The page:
This BIC submission supports Euro VI (conditional) early implementation dates and equivalent alternative standards.
On 26 February 2021, the BIC provided a submission to the Department of Infrastructure, Transport, Regional Development and Communications on its draft Regulation Impact Statement (RIS) on its Heavy Vehicle Emission Standards for Cleaner Air [Euro VI]. The Department in its draft RIS sought feedback from the heavy vehicle industries on whether and when Australia should adopt more stringent noxious emissions standards. This is not only to achieve a reduction in transport-related air pollution but to make sure that the Australian vehicle market keeps pace with technological developments in the global market and Australian transport operators have access to technology available in other markets.
The key implementation take-outs from the submission include:
- implementation date for buses and coaches could be as early as 1 July 2023 for new manufactured buses and 1 July 2024 for existing models, but this would need to include an agreed implementation phase. The main issue being that the implementation phase would need to recognise exiting new bus stocks and the delays associated with fitting passenger seats to completed bus bodies.The BIC outlined in its submission that buses and coaches be allowed to be built and pre-plated “without seats”. Once the seats are fitted, the bus could then be fully and correctly planned in accordance with the final seating arrangements. Our submission outlined a number of ‘rules’ in which this could be achieved:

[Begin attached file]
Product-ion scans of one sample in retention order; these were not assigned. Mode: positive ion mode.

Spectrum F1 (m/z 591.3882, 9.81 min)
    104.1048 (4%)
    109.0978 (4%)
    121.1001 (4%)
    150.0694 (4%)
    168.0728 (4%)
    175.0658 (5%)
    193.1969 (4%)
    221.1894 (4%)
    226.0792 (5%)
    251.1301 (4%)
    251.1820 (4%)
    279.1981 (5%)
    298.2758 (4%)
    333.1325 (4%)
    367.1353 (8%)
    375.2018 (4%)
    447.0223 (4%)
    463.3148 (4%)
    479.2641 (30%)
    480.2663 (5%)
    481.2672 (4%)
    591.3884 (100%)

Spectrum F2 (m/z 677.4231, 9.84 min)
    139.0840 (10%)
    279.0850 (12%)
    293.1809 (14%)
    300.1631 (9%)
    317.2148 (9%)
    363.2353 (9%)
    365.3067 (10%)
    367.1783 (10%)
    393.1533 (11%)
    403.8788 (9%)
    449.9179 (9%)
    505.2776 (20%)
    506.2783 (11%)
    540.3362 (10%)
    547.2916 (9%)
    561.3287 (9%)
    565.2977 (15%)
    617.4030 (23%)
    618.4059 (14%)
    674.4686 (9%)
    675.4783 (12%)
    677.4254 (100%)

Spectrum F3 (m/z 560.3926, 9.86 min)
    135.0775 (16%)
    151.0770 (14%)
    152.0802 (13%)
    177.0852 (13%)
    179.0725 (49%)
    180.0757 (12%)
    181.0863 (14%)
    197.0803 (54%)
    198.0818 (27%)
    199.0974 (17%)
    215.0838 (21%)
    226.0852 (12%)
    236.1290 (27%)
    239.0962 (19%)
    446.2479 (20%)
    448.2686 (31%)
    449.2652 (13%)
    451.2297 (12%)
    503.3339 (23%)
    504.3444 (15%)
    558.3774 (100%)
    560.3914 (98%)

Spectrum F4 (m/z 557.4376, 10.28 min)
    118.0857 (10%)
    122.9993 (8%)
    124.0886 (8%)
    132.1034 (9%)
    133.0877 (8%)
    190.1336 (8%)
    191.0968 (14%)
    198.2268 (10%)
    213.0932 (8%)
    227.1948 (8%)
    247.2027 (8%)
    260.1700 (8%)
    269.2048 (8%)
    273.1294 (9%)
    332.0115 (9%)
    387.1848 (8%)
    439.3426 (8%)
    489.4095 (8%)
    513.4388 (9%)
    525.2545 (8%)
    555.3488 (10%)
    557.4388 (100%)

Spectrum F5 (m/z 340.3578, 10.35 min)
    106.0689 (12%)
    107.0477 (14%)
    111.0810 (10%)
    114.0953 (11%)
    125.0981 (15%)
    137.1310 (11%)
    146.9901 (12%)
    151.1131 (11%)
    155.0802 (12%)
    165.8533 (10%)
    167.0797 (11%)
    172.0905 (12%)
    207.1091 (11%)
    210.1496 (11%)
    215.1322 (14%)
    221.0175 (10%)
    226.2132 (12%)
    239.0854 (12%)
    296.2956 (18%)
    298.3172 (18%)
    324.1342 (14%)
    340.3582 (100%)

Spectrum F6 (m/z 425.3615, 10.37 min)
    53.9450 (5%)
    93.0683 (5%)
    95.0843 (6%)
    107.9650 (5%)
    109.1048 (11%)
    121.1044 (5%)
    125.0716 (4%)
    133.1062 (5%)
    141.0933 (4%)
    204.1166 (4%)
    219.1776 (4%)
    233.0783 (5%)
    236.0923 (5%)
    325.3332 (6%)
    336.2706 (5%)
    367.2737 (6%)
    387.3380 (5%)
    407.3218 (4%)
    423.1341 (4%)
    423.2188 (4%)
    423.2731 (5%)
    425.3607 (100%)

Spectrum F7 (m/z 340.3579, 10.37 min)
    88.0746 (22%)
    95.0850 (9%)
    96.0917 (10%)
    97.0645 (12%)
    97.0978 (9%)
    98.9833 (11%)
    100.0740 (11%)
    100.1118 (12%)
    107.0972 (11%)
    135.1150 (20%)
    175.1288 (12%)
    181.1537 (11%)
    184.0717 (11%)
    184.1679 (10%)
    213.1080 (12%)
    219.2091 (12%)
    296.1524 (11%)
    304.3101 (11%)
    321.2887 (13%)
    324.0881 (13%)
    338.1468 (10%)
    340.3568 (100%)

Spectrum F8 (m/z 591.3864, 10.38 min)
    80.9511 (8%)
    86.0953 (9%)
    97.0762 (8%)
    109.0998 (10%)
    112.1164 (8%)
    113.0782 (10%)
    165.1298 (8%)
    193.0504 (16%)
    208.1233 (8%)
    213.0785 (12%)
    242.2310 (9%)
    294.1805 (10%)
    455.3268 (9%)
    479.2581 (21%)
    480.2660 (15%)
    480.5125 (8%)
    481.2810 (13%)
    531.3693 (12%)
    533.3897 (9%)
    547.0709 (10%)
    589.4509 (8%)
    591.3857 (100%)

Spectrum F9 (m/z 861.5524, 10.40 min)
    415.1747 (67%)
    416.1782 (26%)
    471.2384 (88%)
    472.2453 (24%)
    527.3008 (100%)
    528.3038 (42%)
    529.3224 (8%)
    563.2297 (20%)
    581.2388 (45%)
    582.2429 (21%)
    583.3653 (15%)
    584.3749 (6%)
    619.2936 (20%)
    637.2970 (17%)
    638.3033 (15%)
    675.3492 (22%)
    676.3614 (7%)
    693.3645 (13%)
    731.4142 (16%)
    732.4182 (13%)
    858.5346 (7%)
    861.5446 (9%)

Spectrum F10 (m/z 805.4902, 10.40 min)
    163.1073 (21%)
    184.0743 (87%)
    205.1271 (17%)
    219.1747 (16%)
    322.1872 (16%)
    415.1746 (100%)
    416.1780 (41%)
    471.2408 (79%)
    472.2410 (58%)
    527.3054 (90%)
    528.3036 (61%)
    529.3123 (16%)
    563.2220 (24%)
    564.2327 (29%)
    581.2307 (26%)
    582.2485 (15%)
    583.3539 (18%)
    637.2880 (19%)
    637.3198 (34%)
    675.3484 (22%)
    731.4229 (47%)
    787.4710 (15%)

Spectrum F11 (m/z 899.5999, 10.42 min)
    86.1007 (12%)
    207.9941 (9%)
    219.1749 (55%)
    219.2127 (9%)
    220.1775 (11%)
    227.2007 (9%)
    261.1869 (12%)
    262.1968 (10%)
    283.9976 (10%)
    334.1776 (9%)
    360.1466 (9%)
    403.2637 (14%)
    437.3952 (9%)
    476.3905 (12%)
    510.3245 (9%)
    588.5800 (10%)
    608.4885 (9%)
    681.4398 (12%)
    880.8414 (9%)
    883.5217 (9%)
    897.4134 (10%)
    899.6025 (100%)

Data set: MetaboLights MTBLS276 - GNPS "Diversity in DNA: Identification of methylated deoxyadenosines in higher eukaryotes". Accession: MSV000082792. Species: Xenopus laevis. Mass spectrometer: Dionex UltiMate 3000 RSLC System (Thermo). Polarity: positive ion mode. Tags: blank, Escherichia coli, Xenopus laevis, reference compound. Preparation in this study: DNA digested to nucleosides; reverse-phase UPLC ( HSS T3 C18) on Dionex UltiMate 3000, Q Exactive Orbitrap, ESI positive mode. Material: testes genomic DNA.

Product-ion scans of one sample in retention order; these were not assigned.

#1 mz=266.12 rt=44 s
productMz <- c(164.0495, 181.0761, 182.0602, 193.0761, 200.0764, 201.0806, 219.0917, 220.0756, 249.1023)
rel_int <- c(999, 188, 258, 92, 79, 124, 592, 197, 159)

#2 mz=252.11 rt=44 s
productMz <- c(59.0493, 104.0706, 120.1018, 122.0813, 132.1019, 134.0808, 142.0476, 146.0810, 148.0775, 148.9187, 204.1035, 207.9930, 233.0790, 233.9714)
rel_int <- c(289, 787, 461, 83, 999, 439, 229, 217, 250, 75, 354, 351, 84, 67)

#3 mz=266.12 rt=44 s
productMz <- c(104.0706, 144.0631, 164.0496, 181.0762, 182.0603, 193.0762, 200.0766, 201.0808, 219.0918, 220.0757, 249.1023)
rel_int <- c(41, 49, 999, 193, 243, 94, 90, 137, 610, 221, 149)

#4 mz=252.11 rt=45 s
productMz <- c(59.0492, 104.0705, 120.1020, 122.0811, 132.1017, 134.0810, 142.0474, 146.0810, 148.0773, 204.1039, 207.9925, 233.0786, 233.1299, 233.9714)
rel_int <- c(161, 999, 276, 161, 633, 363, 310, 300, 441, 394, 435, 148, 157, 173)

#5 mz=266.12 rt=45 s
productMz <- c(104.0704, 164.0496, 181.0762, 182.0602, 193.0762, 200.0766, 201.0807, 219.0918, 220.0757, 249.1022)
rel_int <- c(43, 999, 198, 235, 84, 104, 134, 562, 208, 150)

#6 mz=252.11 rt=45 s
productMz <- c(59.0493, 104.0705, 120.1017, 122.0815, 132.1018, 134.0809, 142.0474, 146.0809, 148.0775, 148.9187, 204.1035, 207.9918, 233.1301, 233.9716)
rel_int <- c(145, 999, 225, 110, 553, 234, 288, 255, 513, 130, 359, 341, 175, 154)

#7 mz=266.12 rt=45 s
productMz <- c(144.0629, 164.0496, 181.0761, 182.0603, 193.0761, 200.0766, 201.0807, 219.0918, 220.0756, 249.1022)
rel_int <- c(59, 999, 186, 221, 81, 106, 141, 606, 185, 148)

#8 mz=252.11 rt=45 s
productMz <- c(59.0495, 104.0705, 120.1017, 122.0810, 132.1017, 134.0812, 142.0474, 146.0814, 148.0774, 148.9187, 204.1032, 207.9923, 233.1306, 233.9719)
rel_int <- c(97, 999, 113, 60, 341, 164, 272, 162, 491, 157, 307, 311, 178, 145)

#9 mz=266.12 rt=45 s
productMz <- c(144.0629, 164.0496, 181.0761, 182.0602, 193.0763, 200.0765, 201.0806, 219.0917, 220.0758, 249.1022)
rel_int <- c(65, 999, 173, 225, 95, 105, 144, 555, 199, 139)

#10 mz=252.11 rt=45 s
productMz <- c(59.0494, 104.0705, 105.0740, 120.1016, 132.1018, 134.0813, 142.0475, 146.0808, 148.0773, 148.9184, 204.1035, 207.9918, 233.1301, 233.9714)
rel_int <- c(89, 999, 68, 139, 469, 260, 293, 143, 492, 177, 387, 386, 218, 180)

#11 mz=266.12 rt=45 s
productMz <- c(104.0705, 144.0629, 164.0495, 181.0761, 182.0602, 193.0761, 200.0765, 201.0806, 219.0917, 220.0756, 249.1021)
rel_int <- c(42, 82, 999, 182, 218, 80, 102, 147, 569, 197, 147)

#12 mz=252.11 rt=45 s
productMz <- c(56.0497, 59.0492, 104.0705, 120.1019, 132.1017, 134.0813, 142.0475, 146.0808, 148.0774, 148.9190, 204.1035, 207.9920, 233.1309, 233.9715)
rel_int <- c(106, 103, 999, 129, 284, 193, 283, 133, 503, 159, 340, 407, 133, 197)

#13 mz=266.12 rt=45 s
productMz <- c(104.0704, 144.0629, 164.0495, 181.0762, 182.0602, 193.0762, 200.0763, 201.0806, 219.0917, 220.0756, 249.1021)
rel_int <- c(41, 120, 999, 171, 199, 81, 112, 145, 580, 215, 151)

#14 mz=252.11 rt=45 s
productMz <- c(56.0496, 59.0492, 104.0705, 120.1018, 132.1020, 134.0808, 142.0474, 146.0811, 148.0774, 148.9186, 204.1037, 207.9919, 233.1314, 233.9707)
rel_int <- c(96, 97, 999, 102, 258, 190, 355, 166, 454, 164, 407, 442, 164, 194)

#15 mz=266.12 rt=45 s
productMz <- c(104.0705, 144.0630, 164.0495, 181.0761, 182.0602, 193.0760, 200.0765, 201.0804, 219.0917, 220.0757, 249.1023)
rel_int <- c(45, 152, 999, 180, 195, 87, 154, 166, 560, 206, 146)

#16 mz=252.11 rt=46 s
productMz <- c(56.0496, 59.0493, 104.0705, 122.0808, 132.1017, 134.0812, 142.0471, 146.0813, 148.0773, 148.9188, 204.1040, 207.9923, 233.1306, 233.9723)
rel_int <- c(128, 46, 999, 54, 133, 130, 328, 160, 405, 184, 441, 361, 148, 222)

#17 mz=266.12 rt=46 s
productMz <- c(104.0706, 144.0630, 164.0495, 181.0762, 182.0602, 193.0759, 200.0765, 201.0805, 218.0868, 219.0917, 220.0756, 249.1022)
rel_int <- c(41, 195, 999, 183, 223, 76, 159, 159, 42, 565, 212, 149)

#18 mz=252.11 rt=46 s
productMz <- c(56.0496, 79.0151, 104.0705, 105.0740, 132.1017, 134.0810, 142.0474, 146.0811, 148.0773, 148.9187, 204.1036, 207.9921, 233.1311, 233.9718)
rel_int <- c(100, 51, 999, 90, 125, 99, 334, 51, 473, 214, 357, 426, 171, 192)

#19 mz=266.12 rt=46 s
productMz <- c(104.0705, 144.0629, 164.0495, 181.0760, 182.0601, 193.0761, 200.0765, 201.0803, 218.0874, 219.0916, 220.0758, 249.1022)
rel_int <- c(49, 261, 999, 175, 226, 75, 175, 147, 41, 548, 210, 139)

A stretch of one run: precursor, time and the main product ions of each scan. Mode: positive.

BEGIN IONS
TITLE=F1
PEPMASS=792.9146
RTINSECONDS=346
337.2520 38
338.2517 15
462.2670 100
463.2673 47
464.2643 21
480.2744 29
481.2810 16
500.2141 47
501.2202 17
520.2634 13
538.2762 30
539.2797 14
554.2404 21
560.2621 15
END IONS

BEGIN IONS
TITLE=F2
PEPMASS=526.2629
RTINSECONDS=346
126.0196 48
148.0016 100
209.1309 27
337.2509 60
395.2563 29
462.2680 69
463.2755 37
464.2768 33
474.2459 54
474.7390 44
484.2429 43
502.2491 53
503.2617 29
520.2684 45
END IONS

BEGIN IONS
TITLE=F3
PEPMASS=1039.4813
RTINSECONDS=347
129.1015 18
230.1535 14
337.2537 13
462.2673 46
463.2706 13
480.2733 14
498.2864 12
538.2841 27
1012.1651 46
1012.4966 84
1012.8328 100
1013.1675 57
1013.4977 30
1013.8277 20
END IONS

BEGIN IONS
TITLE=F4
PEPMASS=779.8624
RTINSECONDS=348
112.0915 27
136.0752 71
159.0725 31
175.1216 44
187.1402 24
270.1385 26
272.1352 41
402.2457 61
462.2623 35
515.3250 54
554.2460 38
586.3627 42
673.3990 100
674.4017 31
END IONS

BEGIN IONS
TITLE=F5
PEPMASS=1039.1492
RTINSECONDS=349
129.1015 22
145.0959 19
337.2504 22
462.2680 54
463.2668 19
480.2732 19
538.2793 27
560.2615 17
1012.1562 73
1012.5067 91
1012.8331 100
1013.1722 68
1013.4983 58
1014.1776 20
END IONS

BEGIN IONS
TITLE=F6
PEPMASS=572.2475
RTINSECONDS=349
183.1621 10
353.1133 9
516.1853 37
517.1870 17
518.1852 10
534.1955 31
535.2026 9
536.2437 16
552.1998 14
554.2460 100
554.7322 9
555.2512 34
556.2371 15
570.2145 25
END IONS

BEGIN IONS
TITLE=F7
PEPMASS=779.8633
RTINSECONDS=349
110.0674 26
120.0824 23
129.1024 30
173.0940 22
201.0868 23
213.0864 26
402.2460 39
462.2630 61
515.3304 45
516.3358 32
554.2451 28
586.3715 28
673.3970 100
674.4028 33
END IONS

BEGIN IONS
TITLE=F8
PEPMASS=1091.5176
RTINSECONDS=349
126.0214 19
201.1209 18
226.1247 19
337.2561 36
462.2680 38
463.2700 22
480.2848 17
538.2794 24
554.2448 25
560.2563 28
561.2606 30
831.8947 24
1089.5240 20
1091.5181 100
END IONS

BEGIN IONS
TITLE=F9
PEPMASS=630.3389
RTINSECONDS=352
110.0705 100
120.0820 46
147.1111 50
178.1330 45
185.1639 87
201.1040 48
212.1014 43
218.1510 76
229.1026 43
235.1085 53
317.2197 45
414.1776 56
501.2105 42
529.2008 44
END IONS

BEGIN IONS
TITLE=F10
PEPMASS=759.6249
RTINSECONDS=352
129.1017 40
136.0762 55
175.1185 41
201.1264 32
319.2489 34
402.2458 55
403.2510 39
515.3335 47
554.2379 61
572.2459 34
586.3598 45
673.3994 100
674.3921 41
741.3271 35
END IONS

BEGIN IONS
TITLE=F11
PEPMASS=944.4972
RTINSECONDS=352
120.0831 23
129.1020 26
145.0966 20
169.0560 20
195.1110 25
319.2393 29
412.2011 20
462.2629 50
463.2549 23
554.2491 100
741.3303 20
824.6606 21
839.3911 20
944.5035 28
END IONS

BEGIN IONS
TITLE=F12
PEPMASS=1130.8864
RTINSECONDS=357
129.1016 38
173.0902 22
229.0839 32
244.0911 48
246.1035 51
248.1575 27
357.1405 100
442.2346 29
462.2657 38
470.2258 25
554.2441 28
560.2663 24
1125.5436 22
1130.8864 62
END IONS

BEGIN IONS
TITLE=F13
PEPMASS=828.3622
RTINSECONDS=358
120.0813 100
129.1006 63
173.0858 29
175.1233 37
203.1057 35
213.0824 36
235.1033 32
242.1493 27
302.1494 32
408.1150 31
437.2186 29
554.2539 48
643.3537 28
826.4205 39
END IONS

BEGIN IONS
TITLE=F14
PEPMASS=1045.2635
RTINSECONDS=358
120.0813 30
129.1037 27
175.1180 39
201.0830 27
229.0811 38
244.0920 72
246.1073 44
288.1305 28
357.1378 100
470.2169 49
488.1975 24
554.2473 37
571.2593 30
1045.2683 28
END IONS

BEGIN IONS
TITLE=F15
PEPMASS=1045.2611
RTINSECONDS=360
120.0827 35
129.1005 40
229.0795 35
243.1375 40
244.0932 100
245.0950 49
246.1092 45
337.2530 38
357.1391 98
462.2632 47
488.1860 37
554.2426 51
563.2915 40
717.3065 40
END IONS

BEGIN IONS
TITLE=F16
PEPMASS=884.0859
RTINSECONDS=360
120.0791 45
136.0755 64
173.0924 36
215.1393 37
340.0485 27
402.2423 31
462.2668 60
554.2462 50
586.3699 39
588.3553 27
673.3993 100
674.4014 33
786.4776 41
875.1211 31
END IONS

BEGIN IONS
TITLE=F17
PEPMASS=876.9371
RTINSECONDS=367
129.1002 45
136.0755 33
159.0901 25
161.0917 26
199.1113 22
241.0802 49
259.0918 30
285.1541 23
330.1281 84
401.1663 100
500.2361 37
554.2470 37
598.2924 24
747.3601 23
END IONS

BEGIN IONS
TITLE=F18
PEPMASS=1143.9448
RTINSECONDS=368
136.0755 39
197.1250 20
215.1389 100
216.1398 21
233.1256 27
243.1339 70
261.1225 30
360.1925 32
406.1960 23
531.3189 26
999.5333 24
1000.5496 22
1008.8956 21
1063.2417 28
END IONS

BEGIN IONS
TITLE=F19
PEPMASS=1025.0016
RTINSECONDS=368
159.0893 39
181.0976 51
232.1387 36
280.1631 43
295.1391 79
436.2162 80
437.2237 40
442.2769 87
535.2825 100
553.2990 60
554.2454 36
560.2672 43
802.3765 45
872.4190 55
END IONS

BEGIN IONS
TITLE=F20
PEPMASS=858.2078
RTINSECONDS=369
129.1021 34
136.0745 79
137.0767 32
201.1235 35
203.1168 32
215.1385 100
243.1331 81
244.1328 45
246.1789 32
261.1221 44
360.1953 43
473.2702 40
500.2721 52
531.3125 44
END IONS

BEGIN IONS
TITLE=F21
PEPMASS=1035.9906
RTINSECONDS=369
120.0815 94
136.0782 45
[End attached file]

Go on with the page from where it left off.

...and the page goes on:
- it is essential that the Euro VI ADR recognises the equivalent US or Japanese standards as alternatives. Similar to ADR 80/03, ADR 80/04 must also allow for equivalent US or Japanese standards as alternatives to Euro VI. A review of BIC supplier members of Japanese and US chassis and drivelines found that the acceptable alternative standards could be: Japanese: pPNLT OBD II (2017) and USA: US-EPA 13 to 17.
- The net affect from overall costs when comparing Euro V with Euro VI is cost neutral when considering Euro VI:
– uses less diesel
– uses more urea
– maintenance and replacement costs of DPFs (diesel particulate filters).
- the supply of Urea or AdBlue is currently not regulated in any form by any government department. This lack of regulation is affecting the quality and consistency of urea supplied to market. Examples of suppliers selling AdBlue that is either watered down or made up of other additives, has been frequently raised by the BIC. The need to regulate the sale of urea is a known issue and although such regulation is needed, it is more likely that the per litre cost of regulated AdBlue will be higher than current market levels.